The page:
• Uncertainty Quantification: Addressing uncertainties in ML models, especially in power curve modeling and wake effects prediction, is crucial. Future studies could focus on developing methods to quantify and manage uncertainties, leading to more robust and reliable predictions.
  • Explainability and Interpretability: As ML models become more complex, ensuring their interpretability and explainability becomes essential. Research could be directed towards developing techniques that provide insights into how these models arrive at their predictions, enhancing trust and adoption.
  • Real-Time Decision Support: ML can play a pivotal role in providing real-time decision support for offshore operations. Future research might focus on developing systems that analyze vast amounts of data in real time and provide actionable insights for operators to optimize performance.
  • Socio-Economic Impact Analysis: The expansion of offshore wind energy systems impacts not only the environment but also local economies and societies. Future research could delve into comprehensive socio-economic impact assessments, considering job creation, community development, and energy affordability. ML-based models can be implemented for the analysis and prediction of these potential impacts, especially resulting in the provision of insights for taking mitigating steps in the case of negative effects.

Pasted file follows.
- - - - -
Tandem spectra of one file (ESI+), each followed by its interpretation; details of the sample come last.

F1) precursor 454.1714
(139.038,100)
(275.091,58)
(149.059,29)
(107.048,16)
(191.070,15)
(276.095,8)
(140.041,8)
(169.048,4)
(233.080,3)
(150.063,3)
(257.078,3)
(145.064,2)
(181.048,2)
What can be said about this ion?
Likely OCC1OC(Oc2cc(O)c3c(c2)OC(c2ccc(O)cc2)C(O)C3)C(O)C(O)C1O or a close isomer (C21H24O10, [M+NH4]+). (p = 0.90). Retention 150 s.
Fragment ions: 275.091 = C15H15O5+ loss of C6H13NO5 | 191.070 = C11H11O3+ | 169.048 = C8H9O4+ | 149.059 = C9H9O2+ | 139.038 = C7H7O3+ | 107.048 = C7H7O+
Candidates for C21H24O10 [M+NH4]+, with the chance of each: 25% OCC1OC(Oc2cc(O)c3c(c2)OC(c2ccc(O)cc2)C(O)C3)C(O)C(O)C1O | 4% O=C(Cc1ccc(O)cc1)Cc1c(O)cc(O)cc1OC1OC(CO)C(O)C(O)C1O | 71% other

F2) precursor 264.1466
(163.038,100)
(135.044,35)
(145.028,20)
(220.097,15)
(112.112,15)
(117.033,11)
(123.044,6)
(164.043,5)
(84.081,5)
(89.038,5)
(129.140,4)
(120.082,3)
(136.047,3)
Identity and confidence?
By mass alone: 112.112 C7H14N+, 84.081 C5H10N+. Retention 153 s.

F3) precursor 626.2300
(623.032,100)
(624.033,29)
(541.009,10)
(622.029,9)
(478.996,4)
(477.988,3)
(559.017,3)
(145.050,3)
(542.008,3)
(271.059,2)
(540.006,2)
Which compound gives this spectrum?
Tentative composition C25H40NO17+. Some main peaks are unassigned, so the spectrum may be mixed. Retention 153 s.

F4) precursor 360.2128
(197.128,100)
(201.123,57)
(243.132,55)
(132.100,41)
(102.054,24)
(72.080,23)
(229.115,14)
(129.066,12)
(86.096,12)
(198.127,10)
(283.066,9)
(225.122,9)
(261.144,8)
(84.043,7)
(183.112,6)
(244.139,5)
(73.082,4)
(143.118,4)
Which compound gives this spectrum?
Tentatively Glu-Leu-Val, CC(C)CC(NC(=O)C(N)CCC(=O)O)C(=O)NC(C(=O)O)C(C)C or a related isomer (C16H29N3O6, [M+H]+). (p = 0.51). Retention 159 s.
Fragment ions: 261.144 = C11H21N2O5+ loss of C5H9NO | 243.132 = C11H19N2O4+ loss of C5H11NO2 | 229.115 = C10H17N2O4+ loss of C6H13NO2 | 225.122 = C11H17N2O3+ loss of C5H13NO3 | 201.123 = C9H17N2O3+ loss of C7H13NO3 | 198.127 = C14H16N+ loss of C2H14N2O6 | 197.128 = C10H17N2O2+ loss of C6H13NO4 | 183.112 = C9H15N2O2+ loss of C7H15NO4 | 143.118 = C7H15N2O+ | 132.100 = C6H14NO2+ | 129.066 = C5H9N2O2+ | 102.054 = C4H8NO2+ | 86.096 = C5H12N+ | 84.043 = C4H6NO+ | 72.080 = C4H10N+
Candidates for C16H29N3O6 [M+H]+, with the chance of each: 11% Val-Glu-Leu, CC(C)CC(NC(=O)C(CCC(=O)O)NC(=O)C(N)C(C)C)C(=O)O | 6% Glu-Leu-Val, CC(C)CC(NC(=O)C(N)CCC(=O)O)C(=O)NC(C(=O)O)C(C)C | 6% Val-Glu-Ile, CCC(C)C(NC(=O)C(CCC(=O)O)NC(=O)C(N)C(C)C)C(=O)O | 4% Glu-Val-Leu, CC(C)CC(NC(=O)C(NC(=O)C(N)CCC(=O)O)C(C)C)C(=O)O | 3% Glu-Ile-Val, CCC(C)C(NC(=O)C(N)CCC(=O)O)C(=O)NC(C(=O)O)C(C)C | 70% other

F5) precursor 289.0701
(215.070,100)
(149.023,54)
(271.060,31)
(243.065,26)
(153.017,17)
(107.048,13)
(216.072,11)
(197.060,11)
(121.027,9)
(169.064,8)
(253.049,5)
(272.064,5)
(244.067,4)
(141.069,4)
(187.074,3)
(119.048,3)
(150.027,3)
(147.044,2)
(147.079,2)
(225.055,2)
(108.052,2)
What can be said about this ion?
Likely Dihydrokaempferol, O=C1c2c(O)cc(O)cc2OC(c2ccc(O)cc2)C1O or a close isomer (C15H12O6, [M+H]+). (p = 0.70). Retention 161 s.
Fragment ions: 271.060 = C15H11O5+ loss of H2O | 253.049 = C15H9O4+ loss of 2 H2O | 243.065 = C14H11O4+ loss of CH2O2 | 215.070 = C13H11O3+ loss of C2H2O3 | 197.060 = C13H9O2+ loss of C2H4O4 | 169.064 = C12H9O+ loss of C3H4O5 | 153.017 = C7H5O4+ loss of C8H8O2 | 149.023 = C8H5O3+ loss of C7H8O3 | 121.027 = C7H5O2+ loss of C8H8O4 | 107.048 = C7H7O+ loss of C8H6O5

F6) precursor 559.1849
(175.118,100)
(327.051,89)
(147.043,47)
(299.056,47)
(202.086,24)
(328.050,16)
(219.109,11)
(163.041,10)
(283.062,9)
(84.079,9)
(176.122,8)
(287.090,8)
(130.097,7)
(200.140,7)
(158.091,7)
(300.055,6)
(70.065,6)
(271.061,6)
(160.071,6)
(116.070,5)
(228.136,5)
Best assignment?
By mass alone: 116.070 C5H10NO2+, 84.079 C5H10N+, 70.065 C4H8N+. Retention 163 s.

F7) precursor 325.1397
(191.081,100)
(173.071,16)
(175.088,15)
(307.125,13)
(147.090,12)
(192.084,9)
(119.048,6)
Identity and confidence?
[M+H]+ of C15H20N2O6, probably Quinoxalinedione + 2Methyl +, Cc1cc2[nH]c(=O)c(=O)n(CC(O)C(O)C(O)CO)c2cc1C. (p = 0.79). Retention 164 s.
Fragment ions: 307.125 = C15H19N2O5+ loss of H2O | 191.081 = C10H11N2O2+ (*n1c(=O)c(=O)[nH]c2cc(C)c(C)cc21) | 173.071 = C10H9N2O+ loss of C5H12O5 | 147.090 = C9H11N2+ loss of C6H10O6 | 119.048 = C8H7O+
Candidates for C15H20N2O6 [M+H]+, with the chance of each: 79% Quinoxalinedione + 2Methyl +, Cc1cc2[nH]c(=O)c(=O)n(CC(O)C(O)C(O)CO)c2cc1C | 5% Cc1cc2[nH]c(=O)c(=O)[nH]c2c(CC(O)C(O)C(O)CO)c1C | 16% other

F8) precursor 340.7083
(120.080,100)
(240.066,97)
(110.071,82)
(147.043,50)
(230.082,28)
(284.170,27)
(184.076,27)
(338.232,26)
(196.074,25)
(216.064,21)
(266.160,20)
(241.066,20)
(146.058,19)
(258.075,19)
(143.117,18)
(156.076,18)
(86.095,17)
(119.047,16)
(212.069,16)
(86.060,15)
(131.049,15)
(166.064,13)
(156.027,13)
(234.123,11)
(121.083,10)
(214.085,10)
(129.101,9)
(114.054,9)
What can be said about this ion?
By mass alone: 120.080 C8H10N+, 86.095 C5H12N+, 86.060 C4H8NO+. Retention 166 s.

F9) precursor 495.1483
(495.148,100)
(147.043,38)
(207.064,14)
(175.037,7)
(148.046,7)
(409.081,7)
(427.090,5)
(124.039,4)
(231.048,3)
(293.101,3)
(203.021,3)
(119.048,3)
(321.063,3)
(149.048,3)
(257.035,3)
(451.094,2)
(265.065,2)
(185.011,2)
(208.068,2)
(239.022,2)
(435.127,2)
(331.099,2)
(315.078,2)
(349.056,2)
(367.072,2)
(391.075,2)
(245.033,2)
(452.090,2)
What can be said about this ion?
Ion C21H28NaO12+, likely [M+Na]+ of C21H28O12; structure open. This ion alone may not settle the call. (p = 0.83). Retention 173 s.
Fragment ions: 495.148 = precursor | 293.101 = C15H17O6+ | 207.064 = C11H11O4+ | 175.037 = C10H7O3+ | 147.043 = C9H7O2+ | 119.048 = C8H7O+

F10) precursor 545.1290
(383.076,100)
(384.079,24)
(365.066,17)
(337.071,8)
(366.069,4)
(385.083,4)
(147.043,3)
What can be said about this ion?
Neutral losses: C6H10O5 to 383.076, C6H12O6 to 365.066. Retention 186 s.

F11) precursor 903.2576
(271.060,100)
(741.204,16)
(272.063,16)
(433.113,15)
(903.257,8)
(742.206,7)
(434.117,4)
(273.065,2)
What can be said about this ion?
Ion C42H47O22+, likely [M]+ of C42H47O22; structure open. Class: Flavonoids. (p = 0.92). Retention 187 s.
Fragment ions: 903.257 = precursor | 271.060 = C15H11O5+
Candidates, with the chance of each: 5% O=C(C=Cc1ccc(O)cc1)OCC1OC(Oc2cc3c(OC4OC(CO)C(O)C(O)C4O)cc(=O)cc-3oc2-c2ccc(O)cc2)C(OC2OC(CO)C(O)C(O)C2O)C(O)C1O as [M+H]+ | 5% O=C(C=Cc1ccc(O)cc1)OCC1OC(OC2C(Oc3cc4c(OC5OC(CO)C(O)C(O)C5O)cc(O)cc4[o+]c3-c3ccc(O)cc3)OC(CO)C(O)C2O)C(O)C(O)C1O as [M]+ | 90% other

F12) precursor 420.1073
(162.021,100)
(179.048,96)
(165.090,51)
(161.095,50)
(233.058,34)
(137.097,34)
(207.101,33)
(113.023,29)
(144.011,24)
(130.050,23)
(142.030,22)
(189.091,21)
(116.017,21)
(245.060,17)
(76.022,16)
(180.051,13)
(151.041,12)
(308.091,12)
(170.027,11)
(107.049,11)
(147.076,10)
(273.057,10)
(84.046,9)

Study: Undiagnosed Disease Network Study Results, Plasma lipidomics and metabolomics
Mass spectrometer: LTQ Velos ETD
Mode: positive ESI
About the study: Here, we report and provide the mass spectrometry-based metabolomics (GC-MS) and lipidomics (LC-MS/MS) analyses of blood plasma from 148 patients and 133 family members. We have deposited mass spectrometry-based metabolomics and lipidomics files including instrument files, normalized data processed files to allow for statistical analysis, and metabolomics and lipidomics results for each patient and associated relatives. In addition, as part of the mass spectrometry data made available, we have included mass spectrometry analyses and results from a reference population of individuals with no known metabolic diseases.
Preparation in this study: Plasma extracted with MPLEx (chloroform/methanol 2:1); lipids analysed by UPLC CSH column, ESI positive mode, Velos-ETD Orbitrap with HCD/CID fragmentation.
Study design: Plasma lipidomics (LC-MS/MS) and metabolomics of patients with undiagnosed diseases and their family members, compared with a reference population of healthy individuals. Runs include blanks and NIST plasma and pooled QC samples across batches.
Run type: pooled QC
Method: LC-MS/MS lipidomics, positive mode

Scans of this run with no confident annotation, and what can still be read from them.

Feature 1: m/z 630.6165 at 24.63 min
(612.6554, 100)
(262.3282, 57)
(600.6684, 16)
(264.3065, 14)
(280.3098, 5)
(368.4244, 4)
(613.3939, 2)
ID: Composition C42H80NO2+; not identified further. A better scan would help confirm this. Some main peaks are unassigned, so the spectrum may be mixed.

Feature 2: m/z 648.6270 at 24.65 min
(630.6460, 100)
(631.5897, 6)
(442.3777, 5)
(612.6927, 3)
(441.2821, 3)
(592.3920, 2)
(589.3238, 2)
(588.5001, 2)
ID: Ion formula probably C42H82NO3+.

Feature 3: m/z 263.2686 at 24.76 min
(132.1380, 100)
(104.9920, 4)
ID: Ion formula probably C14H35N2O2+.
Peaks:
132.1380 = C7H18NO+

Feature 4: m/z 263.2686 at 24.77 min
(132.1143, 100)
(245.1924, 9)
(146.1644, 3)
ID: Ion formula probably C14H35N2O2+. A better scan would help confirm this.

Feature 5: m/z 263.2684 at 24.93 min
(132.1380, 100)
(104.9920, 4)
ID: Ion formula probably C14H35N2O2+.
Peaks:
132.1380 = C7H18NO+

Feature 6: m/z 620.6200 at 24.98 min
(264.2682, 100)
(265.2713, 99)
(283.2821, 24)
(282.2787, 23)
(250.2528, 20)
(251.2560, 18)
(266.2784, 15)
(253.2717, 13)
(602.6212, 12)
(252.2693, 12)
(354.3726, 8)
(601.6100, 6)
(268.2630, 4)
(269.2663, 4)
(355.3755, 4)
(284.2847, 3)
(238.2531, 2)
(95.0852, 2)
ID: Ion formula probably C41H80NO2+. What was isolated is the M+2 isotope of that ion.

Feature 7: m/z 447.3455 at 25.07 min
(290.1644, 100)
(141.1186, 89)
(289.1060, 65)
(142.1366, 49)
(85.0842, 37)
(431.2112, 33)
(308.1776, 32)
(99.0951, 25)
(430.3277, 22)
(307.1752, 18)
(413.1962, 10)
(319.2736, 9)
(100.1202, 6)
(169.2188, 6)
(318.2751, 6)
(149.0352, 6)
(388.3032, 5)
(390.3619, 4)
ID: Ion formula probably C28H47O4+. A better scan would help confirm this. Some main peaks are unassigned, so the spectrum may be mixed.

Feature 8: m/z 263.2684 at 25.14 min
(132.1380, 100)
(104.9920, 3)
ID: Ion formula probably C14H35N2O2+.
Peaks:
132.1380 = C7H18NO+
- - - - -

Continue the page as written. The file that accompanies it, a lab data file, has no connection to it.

7. Conclusions

The integration of machine learning techniques in offshore wind turbine implementation has the potential to bring transformative changes to the field. The ongoing research in predictive maintenance, control strategies, multi-physics modeling, environmental impact assessment, and other areas holds immense potential to further optimize offshore wind energy systems. As we navigate these exciting developments, the collaboration between experts from various disciplines will be essential in shaping the future of offshore renewable energy.


Partial support for this research was provided through the 2023 Manhattan College Summer Grant.

Data Availability Statement